Thinking about Art. Part 2: A Song, a Painting, and a Poem

When I was younger (in my early to mid teens) I spent quite a bit of time at concerts. Because I lived in the Adirondacks I became extremely fond of the area’s folk music especially Dan Duggan and Peggy Lynn. One of my favorite songs that they played was Crossing the Bar which can be found on their Jamcrackers CD with Dan Berggren, another north country musician.

[After some recent research in an attempt to find a recording of this to show others, I determined that the music was written by Rani Arbo of the group “Salamander Crossing” in 1998. Here is a recording of Salamander Crossing performing this song with the lyrics displayed.]

But wait, you say. Isn’t that a Tennyson poem?

Bear with me here.

A few years later I was in an art museum and found this painting.

Lumber Schooners at Evening on Penobscot Bay (1863) by Fitz Henry Lane. Retrieved from Wikimedia Commons. Located at the National Gallery of Art.

Lumber Schooners at Evening on Penobscot Bay (1863) by Fitz Henry Lane. Retrieved from Wikimedia Commons. Located at the National Gallery of Art.

It struck me as the physical manifestation of the song that I knew so well.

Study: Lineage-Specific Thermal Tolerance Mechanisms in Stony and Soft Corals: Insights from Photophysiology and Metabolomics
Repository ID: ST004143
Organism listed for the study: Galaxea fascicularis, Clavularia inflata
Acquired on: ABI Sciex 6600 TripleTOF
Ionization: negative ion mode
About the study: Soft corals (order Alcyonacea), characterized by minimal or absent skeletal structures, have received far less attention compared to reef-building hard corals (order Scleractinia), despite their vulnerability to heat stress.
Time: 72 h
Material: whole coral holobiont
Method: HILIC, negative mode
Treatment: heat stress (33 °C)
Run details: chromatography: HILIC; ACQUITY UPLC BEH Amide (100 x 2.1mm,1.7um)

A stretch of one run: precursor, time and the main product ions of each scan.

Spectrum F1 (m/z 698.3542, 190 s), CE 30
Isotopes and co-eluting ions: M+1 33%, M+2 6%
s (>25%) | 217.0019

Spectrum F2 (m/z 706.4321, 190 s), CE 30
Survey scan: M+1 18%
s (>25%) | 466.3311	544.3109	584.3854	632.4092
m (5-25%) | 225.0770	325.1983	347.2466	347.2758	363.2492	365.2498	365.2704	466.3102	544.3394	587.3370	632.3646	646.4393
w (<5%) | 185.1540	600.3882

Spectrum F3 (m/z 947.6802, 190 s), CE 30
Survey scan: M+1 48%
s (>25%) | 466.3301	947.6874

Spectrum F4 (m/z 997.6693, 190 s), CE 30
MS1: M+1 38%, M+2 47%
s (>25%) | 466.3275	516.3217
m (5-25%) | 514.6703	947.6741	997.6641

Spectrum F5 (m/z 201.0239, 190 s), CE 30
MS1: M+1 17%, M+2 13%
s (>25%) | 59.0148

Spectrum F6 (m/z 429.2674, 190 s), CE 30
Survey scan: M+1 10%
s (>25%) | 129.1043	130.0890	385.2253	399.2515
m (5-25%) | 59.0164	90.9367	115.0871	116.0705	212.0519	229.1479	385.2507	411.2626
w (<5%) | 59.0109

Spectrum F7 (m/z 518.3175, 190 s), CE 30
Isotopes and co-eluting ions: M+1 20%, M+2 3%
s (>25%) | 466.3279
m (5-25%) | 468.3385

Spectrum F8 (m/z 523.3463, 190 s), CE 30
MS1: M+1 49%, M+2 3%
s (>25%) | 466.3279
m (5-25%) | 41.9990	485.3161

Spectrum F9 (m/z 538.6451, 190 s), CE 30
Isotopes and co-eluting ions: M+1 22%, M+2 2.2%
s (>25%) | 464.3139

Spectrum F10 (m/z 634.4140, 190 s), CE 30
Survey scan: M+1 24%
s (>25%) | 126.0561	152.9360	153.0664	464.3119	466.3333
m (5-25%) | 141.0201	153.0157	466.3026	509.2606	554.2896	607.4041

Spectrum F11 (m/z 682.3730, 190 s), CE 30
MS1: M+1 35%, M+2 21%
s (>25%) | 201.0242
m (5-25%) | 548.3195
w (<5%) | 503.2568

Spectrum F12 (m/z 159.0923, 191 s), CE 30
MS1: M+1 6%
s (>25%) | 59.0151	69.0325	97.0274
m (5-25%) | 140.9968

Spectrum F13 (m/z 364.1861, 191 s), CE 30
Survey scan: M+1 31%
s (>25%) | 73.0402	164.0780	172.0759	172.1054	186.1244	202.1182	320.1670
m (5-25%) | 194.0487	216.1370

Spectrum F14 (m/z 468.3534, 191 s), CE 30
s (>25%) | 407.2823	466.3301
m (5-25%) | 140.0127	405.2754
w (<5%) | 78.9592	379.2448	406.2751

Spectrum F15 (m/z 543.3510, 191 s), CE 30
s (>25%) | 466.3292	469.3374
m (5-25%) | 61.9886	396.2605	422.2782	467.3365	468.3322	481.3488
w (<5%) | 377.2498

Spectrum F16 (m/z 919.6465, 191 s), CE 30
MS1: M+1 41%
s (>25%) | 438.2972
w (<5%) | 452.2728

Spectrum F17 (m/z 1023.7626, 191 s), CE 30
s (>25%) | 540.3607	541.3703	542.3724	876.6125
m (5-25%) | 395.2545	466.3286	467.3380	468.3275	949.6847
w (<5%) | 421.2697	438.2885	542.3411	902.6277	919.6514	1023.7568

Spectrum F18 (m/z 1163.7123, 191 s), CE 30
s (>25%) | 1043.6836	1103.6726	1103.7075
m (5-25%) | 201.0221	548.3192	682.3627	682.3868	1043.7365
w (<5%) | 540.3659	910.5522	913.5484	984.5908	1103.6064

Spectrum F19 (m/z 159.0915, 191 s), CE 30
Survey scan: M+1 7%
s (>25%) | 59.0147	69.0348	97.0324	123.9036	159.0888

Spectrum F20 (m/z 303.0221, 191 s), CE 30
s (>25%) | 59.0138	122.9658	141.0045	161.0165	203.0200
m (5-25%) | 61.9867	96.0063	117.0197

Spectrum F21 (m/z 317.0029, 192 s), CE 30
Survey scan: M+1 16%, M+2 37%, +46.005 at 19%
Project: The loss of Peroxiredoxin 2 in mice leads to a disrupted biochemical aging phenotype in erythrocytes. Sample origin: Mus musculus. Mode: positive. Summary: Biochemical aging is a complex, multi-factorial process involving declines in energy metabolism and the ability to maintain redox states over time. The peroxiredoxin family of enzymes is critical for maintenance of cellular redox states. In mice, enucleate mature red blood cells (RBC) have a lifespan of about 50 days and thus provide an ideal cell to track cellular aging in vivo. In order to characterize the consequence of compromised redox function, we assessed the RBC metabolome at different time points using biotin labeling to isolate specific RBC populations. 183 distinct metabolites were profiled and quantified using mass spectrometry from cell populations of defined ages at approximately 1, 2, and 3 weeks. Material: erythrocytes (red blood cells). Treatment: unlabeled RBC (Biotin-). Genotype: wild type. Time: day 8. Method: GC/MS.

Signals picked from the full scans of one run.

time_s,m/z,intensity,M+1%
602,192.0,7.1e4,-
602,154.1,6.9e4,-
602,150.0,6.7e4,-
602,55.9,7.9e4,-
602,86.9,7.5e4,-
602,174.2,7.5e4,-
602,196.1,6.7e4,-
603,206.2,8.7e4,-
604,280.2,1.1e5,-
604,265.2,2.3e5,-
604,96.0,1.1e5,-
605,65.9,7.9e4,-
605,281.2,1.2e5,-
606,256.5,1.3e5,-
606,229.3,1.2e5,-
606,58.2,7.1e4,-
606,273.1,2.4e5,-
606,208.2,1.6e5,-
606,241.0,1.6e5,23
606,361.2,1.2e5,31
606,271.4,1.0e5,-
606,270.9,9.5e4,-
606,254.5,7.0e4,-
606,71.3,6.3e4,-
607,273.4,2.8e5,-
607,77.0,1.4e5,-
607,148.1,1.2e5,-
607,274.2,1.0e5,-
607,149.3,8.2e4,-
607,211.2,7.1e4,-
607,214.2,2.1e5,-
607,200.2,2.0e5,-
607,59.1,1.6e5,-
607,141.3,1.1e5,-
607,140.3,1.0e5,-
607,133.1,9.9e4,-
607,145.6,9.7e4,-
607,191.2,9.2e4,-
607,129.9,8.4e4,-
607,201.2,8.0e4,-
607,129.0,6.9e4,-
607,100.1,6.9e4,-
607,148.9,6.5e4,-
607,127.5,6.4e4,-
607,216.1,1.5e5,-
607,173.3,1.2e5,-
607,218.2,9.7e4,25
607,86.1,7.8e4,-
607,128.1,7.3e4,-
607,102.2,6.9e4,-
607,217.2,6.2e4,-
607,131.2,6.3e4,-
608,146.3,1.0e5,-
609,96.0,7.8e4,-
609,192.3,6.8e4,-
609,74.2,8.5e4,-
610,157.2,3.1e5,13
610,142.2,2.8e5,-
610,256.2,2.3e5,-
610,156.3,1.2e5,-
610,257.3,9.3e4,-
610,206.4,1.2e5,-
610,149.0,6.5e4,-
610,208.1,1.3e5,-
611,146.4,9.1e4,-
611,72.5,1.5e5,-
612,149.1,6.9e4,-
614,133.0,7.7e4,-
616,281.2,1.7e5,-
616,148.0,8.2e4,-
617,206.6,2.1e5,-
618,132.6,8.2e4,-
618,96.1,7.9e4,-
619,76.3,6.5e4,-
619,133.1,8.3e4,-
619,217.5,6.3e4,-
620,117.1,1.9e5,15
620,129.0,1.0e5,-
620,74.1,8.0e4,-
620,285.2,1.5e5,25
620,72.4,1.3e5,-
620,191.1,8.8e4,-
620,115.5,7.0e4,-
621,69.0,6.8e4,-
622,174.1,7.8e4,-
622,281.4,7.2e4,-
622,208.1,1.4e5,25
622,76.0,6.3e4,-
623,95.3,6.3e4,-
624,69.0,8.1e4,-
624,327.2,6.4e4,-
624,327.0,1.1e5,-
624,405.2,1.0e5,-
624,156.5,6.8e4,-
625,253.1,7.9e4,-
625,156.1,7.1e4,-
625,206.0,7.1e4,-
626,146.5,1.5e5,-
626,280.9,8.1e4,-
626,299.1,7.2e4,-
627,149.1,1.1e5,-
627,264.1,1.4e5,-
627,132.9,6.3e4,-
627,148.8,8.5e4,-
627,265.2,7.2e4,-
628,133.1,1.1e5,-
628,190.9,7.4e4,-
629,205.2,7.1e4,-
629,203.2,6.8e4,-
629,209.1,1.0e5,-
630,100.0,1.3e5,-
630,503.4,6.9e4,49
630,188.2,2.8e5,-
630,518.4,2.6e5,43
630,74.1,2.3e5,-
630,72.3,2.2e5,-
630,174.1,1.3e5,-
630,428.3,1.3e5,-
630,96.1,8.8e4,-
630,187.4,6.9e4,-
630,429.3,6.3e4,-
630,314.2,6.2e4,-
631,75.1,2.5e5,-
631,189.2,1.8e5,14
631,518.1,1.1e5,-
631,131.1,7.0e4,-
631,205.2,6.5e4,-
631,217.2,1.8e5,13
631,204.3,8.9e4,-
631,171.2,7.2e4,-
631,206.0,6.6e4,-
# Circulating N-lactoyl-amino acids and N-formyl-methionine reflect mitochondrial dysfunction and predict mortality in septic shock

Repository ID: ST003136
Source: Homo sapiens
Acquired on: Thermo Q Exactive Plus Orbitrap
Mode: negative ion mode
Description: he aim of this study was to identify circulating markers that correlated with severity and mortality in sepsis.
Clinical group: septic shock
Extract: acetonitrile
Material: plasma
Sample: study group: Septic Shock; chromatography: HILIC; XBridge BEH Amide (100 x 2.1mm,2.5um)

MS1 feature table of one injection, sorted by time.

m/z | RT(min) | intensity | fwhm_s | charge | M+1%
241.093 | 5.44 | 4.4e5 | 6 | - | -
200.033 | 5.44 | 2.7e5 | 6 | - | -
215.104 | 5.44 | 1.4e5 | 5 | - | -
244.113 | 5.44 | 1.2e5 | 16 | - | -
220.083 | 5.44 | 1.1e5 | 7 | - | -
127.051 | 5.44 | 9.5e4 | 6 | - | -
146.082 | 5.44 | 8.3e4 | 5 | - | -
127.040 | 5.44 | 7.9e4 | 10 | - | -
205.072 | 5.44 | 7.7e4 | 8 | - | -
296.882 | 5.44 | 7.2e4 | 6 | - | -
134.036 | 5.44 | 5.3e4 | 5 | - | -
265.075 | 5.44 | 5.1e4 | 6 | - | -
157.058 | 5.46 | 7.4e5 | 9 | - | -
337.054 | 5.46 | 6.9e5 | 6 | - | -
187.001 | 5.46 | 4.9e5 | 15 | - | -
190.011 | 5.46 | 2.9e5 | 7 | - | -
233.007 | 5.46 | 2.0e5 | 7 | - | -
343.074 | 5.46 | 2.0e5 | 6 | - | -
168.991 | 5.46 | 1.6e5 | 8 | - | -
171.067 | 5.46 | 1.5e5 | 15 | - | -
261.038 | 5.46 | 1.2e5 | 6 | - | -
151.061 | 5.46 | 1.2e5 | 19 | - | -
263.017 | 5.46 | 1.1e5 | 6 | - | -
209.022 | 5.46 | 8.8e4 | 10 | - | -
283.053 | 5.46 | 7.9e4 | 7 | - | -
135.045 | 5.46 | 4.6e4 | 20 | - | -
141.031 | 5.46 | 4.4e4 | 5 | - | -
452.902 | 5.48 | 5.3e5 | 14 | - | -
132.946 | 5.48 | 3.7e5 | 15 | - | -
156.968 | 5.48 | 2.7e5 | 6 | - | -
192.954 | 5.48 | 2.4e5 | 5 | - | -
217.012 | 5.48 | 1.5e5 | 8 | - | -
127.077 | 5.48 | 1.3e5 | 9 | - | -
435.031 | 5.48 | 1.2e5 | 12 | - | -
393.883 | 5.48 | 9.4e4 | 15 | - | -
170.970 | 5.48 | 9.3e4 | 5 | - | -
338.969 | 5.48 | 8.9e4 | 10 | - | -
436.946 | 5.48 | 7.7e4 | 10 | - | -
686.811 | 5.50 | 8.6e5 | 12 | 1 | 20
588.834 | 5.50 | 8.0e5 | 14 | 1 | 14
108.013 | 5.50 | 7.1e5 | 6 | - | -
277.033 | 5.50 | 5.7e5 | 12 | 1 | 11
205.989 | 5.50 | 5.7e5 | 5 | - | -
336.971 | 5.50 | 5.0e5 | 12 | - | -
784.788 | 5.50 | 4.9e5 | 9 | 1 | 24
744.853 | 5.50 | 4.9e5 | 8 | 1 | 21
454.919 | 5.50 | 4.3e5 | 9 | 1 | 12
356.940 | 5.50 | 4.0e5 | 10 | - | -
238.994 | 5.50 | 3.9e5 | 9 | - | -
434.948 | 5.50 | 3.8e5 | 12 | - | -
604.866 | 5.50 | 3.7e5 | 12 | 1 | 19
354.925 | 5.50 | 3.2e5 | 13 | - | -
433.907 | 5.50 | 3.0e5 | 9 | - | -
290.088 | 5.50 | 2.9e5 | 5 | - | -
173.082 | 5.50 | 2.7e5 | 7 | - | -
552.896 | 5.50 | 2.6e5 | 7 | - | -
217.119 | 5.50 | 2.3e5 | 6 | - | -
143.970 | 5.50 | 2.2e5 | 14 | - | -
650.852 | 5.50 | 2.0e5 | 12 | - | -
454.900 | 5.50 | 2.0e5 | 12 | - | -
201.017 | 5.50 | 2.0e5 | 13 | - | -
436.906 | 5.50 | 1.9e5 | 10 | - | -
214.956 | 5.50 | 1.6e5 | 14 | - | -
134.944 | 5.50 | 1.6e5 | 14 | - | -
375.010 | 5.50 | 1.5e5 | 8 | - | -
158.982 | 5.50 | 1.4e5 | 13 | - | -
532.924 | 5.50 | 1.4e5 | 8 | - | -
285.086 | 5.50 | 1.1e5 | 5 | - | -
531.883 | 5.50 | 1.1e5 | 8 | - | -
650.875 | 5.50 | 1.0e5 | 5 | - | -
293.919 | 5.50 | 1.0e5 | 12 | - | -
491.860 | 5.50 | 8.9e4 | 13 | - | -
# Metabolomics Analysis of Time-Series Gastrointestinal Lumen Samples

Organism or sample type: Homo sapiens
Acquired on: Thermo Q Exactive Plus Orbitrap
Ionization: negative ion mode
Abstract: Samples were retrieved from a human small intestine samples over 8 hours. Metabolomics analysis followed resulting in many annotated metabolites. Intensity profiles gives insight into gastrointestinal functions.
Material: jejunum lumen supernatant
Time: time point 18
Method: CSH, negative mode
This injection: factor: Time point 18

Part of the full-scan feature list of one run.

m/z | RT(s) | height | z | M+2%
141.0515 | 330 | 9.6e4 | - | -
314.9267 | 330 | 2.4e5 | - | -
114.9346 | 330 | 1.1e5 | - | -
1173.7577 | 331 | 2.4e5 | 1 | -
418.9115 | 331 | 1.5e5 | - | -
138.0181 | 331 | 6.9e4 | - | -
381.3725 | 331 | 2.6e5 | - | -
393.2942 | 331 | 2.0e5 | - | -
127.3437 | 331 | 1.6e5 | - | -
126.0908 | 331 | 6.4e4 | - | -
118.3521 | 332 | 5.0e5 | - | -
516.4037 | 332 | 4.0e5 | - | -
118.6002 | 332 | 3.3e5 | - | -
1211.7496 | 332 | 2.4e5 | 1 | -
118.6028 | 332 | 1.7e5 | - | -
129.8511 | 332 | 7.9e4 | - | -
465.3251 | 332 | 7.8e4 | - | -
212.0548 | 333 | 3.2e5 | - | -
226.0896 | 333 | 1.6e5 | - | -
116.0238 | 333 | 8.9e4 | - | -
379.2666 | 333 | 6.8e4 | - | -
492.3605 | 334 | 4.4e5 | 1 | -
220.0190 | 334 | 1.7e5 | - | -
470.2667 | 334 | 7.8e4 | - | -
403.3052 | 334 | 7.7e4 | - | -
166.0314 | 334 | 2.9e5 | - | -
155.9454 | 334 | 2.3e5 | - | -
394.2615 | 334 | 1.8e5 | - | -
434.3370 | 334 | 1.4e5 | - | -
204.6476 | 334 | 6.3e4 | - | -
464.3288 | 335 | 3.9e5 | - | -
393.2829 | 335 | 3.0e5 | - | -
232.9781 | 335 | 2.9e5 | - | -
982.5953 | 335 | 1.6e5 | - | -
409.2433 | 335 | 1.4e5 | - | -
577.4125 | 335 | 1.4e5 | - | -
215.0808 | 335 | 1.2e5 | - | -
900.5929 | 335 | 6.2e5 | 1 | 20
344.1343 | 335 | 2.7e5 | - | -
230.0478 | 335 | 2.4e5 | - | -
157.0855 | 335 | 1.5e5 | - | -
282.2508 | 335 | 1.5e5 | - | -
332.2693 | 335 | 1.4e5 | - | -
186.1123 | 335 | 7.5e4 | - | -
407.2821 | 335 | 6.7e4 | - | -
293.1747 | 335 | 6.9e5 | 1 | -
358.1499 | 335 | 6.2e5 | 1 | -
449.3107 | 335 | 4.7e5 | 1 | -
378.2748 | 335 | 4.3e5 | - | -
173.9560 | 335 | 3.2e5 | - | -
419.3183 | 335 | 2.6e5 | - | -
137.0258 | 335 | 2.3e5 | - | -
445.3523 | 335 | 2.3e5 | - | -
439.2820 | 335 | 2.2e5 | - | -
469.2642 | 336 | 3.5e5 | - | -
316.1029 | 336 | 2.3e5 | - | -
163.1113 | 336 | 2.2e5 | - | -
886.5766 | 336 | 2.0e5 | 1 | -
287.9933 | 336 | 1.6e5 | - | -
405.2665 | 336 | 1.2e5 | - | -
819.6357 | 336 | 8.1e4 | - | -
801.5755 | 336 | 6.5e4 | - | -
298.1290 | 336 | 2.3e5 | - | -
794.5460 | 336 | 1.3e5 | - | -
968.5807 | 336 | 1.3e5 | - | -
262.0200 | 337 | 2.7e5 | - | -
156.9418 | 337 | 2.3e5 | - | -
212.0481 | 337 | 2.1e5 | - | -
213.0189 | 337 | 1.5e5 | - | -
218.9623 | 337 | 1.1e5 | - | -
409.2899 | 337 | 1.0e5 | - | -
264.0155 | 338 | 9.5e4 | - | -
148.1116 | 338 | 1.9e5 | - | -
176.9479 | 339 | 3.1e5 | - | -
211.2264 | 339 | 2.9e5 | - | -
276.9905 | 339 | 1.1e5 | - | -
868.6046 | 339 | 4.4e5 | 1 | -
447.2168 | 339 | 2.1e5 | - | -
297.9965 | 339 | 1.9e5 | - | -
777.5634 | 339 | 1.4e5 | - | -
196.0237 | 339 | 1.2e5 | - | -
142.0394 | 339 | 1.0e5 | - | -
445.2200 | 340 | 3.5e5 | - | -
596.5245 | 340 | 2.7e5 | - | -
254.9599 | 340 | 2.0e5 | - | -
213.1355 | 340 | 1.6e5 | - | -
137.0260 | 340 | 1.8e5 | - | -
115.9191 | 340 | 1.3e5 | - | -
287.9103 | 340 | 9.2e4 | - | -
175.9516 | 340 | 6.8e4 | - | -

It didn’t click until years later that it was a Tennyson poem. (Retrieved from the Poetry Foundation.)

It also didn’t click until I was much older what this poem was really about. As a young naïve child I merely thought this was a poem about someone going on a long journey. It didn’t occur to me that this poem discussed that ultimate journey. To this day I think that it is the most beautiful depiction of death I have come across. And I still think the painting depicts the words perfectly, even with my updated understanding of the song’s contents.

Life means so little without the beauty of art. It evokes emotions felt and lives lived hard yet well. Art comes in many forms and genres and can be viewed differently by each person who comes upon it. Art can be intertwined with other, seemingly unrelated, pieces. It connects people across time and space, and across social and economical divides. Take the time to appreciate art in all it’s mediums, from a song on an iPod to a painting in a museum, to a painted rock in a park.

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